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Thursday, August 31, 2006

Consultant Louis Tenenbaum believes we're at the precipice of a movement in home modification--the art of adapting an elderly or disabled person's home to meet their changing needs. Why? First there's this from the AARP: 84% of Americans 45 years old or older want to remain in their home indefinitely. Secondly, groups from various industries, including the rehab industry, have put their plans to develop programs to train professionals in home modification into high gear. Tenenbaum, who plans to release a book called "Fixing to Stay: The National Association of Home Builders Guide to Staying in Place" in January, had this say.
HME News: How can providers benefit from entering the home modification field?
Louis Tenenbaum: It allows a provider to become a more full-service resource for his clients. If your client knows and trusts you to help them, whether it's for a service or a referral, then you're of more value to them. It also gives the provider the opportunity to keep his clients longer, because his clients stay in their homes longer. That's huge, because we know acquiring new clients is costly.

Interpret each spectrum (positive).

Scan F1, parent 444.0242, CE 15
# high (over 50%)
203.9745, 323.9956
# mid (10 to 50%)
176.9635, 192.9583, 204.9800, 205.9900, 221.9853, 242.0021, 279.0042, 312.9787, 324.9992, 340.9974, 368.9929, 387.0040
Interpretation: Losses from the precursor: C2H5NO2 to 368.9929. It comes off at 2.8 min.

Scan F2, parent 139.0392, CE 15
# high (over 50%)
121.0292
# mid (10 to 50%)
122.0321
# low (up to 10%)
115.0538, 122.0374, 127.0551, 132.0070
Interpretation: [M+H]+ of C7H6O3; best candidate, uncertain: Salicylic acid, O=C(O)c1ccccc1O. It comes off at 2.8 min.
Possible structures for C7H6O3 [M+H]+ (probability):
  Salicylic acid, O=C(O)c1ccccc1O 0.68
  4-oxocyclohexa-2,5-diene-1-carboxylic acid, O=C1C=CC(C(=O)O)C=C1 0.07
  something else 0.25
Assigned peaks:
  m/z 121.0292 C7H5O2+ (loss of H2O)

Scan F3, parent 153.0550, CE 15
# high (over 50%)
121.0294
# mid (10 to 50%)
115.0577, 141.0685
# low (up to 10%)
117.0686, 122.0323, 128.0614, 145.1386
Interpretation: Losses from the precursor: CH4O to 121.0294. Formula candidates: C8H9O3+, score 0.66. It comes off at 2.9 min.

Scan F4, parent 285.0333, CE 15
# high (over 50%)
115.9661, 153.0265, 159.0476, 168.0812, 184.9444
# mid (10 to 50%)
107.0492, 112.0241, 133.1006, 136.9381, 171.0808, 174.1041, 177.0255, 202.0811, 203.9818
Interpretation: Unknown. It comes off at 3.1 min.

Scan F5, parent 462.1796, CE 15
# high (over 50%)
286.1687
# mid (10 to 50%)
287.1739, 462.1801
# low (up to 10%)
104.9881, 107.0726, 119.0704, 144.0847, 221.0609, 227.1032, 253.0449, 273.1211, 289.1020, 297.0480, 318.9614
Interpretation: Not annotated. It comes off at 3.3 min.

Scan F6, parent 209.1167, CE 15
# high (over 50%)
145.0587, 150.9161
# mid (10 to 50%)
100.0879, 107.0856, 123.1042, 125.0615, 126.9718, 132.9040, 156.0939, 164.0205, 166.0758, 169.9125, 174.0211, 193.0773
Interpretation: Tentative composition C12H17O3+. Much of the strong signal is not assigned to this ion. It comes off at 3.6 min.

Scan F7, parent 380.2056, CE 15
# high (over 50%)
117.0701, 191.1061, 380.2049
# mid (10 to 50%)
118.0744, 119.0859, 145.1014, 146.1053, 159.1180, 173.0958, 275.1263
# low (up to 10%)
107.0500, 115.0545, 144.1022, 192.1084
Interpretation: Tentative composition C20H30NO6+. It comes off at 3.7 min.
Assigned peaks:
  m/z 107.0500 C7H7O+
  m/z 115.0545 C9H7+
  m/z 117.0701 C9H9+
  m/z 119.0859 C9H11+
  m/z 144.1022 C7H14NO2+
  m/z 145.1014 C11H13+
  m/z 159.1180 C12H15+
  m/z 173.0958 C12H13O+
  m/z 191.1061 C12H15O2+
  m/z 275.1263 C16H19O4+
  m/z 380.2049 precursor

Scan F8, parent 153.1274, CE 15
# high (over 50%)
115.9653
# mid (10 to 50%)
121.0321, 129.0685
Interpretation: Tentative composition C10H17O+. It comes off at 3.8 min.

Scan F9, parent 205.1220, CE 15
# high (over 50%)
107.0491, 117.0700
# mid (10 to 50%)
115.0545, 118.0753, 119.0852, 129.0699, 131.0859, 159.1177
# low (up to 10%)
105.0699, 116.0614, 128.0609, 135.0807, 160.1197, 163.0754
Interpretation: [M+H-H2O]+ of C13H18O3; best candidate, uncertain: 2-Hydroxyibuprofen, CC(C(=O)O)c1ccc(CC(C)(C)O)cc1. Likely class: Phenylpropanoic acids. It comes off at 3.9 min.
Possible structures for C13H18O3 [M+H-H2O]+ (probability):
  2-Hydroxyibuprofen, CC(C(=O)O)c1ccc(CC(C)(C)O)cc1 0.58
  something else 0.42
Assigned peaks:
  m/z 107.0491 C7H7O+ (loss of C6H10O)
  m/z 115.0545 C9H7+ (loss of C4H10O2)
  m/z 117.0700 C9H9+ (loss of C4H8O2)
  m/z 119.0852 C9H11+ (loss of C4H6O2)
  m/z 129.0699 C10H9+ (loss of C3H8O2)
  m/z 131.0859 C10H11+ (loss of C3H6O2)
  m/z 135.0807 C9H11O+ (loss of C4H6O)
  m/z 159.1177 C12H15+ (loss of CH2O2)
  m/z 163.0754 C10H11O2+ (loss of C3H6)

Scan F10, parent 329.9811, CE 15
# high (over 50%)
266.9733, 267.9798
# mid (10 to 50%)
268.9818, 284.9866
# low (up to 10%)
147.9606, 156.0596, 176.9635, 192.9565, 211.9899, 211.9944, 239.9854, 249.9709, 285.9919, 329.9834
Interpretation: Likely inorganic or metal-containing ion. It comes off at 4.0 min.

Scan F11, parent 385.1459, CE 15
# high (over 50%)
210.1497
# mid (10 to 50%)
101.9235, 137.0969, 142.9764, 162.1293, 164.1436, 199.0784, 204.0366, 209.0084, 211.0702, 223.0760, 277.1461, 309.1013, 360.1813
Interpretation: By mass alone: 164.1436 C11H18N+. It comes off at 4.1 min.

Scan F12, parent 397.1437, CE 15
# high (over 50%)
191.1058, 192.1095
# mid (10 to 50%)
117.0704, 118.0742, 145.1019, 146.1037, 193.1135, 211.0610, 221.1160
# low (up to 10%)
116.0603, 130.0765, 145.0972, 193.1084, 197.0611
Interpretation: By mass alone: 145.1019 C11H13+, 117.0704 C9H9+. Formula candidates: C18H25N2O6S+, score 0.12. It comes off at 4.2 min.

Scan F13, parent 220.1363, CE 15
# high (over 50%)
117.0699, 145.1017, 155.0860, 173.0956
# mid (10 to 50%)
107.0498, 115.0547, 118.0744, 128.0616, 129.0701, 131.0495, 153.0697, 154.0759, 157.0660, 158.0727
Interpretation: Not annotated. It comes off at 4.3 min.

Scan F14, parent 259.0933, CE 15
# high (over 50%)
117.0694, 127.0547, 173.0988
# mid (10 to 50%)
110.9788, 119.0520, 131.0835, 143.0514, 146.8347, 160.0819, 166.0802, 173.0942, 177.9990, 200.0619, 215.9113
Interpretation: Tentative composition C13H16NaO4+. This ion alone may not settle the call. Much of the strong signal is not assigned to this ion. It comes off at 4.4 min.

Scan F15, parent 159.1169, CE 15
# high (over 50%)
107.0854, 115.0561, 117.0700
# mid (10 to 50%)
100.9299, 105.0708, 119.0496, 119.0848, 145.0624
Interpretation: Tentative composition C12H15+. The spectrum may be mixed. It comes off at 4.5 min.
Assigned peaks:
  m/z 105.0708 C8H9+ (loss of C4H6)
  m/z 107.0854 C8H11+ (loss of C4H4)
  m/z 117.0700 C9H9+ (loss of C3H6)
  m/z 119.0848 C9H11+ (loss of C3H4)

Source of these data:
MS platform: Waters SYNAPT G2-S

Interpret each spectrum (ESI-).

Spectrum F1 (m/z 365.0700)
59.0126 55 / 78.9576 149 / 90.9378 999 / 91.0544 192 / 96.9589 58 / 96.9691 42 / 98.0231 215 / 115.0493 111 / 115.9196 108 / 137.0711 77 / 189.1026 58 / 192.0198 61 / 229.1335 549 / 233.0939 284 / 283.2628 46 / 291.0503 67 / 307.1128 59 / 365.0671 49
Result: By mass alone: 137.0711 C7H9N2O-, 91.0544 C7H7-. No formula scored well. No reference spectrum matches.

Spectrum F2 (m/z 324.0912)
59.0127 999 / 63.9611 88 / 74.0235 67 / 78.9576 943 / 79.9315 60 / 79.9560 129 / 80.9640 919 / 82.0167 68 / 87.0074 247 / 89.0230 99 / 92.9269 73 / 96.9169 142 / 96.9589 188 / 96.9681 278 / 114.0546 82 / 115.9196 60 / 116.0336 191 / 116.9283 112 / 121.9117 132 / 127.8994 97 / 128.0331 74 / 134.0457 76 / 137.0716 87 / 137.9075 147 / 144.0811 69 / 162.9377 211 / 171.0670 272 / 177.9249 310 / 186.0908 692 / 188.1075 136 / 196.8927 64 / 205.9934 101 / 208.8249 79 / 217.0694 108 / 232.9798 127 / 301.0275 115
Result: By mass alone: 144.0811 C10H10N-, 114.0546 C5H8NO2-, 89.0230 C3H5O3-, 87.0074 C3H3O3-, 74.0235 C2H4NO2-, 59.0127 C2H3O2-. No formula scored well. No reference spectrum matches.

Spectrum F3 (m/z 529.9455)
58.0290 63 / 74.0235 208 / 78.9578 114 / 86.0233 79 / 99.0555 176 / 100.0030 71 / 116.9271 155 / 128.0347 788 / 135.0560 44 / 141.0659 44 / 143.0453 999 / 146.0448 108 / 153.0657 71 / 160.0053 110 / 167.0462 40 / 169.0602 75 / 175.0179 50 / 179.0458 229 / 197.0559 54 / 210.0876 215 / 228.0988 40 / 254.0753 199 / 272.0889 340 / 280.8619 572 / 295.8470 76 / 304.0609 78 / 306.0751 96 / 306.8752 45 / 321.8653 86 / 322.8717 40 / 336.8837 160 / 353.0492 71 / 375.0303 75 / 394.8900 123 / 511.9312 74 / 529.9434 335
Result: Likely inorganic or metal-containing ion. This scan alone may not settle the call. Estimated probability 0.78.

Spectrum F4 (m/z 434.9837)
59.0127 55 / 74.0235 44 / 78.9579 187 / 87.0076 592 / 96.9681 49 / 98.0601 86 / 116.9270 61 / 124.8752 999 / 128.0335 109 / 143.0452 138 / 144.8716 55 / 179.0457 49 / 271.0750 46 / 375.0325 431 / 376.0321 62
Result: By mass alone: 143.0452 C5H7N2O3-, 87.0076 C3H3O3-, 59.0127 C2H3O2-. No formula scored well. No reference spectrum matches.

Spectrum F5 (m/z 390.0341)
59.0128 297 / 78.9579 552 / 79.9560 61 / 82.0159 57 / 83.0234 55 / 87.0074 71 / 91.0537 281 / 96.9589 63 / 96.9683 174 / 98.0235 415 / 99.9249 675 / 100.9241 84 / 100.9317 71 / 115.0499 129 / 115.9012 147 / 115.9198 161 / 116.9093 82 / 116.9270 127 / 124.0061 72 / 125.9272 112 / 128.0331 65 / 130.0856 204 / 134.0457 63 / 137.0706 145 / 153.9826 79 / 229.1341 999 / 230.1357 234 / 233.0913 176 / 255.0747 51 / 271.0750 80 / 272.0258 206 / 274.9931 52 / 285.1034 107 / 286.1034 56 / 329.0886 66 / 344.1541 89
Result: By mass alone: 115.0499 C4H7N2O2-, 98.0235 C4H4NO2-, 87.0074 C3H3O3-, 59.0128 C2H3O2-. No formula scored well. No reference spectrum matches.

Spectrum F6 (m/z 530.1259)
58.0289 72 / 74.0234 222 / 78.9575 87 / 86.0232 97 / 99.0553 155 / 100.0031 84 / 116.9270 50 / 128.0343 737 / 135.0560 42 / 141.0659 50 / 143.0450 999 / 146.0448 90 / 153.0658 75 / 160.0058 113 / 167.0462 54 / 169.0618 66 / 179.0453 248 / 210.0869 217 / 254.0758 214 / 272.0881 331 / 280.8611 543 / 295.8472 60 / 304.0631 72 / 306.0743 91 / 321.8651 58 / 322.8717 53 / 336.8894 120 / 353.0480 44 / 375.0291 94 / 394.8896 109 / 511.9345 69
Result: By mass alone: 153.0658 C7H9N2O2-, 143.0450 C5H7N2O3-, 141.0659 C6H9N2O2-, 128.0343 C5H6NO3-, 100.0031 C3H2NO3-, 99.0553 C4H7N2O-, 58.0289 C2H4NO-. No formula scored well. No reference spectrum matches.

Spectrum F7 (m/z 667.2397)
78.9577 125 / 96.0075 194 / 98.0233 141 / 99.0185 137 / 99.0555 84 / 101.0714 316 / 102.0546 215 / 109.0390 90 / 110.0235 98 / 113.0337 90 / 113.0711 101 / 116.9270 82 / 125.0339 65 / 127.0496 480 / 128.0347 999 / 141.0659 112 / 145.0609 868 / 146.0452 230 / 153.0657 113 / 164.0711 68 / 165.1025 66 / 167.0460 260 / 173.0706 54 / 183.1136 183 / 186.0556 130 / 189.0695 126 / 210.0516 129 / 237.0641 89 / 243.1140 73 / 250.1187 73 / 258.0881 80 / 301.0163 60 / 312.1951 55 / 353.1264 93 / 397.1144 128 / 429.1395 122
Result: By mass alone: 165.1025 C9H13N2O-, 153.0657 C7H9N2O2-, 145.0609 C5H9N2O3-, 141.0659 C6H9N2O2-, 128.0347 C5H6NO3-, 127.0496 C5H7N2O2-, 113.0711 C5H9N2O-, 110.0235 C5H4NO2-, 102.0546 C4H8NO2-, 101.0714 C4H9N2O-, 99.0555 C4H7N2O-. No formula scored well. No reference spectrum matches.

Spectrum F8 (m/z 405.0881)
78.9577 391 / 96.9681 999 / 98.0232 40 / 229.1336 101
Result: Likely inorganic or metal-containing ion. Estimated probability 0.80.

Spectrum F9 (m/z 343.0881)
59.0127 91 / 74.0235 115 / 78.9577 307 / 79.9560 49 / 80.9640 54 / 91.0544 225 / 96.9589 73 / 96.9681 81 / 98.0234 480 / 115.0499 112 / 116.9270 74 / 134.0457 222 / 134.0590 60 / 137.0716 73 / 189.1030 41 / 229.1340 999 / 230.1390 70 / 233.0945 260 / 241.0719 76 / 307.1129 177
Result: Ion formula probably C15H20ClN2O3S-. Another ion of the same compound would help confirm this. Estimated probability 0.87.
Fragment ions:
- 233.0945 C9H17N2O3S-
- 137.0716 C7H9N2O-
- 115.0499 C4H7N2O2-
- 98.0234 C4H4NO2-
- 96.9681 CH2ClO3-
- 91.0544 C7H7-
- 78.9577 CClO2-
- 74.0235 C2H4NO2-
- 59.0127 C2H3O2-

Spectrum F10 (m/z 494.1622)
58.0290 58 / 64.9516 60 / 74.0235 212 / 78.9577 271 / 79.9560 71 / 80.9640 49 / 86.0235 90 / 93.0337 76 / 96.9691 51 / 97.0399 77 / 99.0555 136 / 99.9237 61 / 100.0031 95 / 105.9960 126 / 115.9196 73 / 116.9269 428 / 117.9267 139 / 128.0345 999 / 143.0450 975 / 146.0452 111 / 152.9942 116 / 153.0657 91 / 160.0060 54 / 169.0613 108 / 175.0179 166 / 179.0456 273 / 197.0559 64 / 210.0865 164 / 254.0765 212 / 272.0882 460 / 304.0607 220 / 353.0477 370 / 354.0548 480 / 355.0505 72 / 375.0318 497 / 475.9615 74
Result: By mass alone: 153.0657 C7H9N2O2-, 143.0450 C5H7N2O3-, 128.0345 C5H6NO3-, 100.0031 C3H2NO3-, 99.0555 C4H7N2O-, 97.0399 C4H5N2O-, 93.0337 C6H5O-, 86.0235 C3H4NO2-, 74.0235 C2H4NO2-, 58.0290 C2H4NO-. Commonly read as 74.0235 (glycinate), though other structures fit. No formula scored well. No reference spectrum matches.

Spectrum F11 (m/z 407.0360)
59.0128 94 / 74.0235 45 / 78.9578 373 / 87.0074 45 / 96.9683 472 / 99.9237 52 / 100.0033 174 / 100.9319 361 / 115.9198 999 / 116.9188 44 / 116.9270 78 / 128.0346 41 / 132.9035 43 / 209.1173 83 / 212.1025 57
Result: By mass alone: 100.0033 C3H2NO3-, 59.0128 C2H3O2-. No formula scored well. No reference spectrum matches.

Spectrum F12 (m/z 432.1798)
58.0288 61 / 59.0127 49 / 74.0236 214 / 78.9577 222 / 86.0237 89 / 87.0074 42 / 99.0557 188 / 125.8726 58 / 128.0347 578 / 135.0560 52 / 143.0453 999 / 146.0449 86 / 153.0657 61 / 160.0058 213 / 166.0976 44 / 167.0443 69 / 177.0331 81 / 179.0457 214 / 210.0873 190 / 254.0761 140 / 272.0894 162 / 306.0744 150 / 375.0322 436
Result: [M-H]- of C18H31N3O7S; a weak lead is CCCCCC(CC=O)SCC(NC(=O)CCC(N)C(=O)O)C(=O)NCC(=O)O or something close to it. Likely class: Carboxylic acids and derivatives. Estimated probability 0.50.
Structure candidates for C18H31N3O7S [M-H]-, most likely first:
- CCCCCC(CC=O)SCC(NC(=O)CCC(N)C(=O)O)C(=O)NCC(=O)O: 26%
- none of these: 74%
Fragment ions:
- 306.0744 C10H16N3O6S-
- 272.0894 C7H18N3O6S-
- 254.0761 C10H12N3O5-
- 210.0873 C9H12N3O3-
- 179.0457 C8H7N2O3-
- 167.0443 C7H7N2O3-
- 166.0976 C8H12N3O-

HME: Are there downsides to a bevy of new players attempting to enter a field?
Tenenbaum: Like with any new service, I'm concerned people will start offering home modification before they're ready. But for providers, especially rehab providers, they're already servicing people in their homes. They install grab bars, lifts and even elevators. They could be at the cutting edge of making this happen. They need to take their time. They need to get educated and trained.
HME: Why hasn't this movement gained real traction yet?
Tenenbaum: First, there's this continuum of care that we've all witnessed, where you go along being independent, then you reach a point where you can't take care of yourself and your family can't manage you from a distance, so you go to a nursing home. That's just the way it has been. Secondly, our home designs haven't changed to meet the change in our population. We now have this older population, but our houses were built for Peter Pan--someone who never got old.
HME: What will it take for home modification to turn the corner?
Tenenbaum: If you think about the competition for home modification, it consists primarily of assisted living facilities. In an assisted living facility, you get meals and meds served to you, transportation to the doctor. The problem right now is this: If we provide you with home modification, who takes care of those other things? When we have a comprehensive patient management system--only then will people have a reasonable alternative.